The operators of a horticultural playground are pledging to fight the state government’s effort to close the site on the Camden waterfront amid a push to make way for more economic development and perhaps an expansion of the Adventure Aquarium next door.
The state Treasury Department sent Camden Children’s Garden founder and director Mike Devlin a letter dated Jan. 14, giving him until March 31 to move out of the site that’s been its home since it opened in 1999. The state contends that the children’s garden has no lease, pays no rent and has no right to be on the property, which is owned by the state government.
The letter said the Camden City Garden Club, which operates the children’s garden, can lease office and storage space and greenhouses so it can keep other parts of its operation running.
Devlin said the loss of a place where kids can interact with nature would be a blow to a community that’s one of the poorest and most violent in the country.
“We’re going to take it on on a number of levels, legally and community-wise,” he said. One point of contention: Devlin, a former Camden city councilman, said the transfer of the land from the city to the state government in 1999 is not legal because the council never approved it.
The garden opened in 1999 as an oasis for city kids and also part of a string of tourist attractions along the Delaware River just across from Philadelphia. It was built and updated with $12.5 million worth of donations over the years. It features a carousel, butterfly house and other attractions.
In its early years, the children’s garden attendance rose steadily, peaking at 625,000 visitors per year.
But it’s fallen on hard times since 2004, when the old New Jersey State Aquarium, which had a partnership with the children’s garden, was replaced by the for-profit Adventure Aquarium.
Now, Deviln said, the group — which lost its state operating subsidy in 2010 — is closed for the winter and has fewer than 200,000 visitors per year.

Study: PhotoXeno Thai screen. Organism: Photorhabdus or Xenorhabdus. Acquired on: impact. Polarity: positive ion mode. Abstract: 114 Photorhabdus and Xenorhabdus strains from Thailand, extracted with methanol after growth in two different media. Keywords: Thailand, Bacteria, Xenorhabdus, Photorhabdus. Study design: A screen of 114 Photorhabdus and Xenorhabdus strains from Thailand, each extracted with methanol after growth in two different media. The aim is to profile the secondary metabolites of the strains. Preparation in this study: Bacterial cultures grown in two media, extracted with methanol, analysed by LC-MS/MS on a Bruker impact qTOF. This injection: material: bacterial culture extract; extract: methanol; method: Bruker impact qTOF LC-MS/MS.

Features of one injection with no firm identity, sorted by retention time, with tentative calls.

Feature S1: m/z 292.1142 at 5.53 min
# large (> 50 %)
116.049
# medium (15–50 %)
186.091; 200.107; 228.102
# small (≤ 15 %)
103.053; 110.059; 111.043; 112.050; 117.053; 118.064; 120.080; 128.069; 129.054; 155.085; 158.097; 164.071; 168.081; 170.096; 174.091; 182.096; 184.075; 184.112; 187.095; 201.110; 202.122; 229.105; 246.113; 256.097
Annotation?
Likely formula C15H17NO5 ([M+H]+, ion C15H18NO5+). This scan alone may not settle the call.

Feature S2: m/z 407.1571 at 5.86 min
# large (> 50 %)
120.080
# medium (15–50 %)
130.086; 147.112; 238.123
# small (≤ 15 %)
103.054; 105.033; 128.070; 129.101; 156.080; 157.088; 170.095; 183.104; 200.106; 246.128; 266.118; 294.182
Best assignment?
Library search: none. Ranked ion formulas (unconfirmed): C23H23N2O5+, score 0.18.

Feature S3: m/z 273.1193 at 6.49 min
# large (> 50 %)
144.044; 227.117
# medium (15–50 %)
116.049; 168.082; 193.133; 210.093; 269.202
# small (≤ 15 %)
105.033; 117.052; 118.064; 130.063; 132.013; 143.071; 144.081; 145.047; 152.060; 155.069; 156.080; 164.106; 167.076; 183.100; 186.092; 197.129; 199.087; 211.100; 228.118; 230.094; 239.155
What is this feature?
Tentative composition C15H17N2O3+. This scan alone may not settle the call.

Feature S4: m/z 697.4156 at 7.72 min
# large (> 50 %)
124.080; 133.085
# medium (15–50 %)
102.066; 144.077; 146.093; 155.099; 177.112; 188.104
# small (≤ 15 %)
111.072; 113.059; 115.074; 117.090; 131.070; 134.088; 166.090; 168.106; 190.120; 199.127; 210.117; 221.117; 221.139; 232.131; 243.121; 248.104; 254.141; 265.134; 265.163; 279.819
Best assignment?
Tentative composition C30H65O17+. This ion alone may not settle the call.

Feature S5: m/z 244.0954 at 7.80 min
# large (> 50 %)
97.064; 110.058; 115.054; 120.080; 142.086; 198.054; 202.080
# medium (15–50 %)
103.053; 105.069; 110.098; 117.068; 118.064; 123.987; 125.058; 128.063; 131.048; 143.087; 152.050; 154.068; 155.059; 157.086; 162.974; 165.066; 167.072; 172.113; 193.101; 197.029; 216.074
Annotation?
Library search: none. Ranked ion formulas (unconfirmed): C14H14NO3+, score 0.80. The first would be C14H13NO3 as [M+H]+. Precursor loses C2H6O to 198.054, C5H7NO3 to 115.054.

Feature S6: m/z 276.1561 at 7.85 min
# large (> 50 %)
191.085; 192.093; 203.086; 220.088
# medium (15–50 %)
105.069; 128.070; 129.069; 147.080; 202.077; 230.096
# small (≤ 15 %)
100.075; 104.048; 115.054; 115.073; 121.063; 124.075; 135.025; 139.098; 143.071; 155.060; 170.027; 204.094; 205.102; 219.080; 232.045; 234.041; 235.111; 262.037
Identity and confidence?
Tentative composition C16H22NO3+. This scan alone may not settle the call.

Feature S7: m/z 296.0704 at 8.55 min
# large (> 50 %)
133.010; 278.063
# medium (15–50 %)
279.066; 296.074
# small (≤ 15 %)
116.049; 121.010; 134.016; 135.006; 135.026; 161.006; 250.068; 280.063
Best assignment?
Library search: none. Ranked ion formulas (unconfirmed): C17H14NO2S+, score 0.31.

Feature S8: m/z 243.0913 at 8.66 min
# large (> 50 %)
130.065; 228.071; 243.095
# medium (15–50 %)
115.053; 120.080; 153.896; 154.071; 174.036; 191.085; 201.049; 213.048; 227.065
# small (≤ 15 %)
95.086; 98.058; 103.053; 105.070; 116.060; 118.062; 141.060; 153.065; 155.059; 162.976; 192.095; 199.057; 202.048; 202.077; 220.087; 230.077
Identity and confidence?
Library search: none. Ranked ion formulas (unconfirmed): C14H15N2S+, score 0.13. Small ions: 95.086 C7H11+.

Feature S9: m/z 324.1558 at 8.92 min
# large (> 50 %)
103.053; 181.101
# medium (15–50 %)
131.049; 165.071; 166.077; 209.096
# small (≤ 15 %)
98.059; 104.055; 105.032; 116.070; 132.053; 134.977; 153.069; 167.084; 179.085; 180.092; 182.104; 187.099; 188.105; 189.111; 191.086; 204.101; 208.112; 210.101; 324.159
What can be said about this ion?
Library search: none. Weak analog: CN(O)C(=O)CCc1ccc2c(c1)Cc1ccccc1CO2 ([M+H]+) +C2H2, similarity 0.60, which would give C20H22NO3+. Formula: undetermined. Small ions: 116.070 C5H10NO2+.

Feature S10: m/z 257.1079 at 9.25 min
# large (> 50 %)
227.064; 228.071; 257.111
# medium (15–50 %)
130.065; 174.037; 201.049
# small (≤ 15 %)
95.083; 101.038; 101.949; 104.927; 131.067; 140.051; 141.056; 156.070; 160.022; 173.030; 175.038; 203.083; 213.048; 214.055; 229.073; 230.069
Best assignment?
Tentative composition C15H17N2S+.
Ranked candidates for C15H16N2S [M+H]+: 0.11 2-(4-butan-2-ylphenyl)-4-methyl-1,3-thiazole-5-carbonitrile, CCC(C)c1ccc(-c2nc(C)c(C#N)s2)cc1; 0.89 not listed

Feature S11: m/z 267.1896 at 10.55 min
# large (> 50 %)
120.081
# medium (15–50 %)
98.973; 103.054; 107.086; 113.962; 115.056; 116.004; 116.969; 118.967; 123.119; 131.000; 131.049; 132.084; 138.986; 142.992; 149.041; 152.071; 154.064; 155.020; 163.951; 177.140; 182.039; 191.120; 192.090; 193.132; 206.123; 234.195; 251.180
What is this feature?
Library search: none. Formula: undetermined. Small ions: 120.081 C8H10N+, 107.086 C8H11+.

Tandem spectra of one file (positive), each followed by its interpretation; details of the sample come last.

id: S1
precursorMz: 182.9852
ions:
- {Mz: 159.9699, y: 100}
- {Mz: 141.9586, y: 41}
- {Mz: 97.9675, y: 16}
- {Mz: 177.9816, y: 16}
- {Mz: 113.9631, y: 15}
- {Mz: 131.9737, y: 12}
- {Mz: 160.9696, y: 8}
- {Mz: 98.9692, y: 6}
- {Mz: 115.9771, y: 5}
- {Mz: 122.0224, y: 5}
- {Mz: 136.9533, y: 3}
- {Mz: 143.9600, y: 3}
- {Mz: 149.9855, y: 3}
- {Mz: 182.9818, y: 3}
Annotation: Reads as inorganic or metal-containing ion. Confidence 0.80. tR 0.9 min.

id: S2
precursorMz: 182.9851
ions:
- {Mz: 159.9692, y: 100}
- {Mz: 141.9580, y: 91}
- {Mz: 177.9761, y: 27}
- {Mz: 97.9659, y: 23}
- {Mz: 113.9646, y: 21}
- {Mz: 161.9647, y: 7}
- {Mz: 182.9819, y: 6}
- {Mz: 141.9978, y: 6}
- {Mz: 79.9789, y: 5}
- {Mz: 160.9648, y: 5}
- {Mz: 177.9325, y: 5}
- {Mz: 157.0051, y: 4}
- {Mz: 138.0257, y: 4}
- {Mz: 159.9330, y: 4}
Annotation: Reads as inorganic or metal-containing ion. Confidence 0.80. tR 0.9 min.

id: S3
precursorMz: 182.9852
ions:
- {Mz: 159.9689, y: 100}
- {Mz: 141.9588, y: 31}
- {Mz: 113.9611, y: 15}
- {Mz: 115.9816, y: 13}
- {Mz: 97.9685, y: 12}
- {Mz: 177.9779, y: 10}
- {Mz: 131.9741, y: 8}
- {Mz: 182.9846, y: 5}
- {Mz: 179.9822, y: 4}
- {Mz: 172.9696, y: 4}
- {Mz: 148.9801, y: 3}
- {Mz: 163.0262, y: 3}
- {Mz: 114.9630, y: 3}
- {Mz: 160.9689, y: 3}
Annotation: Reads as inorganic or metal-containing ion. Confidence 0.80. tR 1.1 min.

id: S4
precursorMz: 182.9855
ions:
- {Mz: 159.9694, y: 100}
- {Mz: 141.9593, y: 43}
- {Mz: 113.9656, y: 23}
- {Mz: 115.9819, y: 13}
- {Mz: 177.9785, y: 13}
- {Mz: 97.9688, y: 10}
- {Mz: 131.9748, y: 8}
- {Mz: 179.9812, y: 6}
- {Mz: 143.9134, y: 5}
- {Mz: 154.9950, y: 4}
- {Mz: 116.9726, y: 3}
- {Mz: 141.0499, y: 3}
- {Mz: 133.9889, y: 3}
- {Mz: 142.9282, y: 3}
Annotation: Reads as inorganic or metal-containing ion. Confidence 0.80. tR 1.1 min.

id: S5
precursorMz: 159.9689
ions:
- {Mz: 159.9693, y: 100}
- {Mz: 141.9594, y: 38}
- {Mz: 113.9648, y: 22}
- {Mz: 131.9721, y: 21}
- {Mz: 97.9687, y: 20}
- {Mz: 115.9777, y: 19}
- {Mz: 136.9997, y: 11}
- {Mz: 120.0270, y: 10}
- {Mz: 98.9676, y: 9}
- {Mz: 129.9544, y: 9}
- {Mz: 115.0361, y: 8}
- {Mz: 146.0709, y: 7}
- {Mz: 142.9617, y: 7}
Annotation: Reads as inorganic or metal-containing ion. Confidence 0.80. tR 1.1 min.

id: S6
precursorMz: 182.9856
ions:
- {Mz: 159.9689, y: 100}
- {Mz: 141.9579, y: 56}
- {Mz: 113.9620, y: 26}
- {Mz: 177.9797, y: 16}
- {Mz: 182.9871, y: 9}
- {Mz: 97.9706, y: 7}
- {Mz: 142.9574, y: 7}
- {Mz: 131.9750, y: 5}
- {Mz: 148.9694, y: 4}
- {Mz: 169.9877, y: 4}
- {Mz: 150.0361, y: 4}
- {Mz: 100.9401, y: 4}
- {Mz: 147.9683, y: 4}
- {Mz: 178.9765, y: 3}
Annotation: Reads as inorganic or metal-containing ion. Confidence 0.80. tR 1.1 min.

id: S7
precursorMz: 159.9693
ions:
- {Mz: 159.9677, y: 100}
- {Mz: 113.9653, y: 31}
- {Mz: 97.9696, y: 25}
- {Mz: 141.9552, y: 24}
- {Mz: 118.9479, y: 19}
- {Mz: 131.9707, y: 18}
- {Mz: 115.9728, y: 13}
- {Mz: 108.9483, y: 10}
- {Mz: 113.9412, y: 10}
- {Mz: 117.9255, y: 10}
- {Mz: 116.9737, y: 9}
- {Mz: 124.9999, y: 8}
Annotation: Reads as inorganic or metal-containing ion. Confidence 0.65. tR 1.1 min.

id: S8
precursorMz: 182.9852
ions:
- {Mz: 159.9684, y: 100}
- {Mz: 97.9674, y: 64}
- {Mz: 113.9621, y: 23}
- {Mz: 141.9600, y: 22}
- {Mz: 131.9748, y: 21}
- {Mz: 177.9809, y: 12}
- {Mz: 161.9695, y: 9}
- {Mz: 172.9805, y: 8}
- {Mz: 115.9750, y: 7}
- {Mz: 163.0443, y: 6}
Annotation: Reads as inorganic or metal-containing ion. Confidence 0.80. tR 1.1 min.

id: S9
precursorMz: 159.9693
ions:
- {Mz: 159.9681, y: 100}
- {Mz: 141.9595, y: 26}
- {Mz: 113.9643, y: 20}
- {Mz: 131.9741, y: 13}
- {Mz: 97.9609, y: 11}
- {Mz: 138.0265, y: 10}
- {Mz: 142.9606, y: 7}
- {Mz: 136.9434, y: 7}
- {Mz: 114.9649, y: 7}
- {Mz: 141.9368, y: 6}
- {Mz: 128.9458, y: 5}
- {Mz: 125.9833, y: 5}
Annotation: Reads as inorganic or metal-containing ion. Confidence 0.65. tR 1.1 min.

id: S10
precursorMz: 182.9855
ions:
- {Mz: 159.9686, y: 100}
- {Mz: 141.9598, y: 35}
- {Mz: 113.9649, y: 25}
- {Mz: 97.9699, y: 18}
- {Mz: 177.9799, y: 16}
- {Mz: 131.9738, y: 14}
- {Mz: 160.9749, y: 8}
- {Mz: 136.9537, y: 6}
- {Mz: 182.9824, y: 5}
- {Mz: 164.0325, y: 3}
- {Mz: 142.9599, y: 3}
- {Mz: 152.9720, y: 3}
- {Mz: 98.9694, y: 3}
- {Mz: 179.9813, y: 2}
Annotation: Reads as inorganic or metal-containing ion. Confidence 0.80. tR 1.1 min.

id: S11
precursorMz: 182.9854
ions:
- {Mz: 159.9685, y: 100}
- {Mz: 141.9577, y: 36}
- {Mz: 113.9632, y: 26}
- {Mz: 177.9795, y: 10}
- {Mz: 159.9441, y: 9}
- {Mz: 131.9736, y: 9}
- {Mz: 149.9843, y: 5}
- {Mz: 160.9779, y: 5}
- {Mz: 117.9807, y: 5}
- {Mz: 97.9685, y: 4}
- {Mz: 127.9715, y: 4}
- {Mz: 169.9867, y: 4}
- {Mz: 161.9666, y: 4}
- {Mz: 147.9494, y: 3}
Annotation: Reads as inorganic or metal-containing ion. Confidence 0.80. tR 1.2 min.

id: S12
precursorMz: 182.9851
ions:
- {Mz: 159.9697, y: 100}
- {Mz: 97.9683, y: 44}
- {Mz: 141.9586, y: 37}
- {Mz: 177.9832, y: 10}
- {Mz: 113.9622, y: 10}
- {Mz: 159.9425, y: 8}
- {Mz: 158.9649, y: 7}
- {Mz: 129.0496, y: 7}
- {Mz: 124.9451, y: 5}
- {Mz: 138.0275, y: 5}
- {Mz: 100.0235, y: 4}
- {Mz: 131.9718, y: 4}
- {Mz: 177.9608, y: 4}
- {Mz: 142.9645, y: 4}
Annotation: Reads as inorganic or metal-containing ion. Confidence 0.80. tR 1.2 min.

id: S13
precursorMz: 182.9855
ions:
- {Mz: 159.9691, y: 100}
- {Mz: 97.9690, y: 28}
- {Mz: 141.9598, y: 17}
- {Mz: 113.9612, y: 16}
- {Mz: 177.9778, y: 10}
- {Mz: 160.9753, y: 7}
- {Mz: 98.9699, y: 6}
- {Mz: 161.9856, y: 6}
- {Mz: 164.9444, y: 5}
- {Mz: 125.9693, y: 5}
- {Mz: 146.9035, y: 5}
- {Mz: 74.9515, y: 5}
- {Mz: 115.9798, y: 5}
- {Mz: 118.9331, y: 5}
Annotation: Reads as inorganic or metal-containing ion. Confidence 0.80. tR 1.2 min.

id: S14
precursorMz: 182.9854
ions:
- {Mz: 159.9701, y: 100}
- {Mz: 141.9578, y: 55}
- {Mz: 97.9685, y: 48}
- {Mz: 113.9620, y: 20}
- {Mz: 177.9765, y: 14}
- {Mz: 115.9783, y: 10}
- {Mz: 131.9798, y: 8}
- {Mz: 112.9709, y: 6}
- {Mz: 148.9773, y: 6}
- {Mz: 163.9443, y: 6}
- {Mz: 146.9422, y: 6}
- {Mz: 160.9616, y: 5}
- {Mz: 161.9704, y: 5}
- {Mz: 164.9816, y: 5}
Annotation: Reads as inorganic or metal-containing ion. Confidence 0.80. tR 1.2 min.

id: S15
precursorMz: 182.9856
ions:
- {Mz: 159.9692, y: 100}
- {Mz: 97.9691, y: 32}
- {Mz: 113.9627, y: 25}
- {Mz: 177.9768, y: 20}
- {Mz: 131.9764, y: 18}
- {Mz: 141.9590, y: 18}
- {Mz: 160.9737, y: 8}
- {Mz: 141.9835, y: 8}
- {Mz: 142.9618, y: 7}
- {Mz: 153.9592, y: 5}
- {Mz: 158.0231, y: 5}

Meanwhile, the garden club has gotten national acclaim for developing 120 community gardens in Camden and its youth training program and now has a federal grant to deliver fresh produce to city neighborhoods.
Devlin said that work cannot be continued without the garden for classes and equipment storage. Bill Quinn, a state Treasury Department spokesman, said the state is willing to lease the garden club the space that’s needed for those programs.
“The basic idea has been to free up the land for other possible uses, economic development uses,” Quinn said. “The aquarium has expressed interest and so have other parties.”
Kimberly Walker, a spokeswoman for the aquarium, which is owned by Norcross, Ga.-based Hershend Family Entertainment, said she could not confirm whether the aquarium had plans to expand into the land now used by the garden.
Anthony Perno, CEO of Cooper’s Ferry Partnership, a nonprofit development agency that helped put up the children’s garden in the first place, said Hershend “is always looking at new and exciting new ways to entertain it guests. The fact that they’re looking at us would actually be a great thing.”
Walker said that the aquarium, which features hippopotami, penguins and a walk-through shark tank, has had more than 6 million visitors over the past seven years.
But Devlin said that whatever would be brought in would not be as good for the community as what is there now.
“They’re rushing us out of here in two months because they want to help Hershend Entertainment,” he said sarcastically, “because I guess there’s an entertainment crisis in Camden.”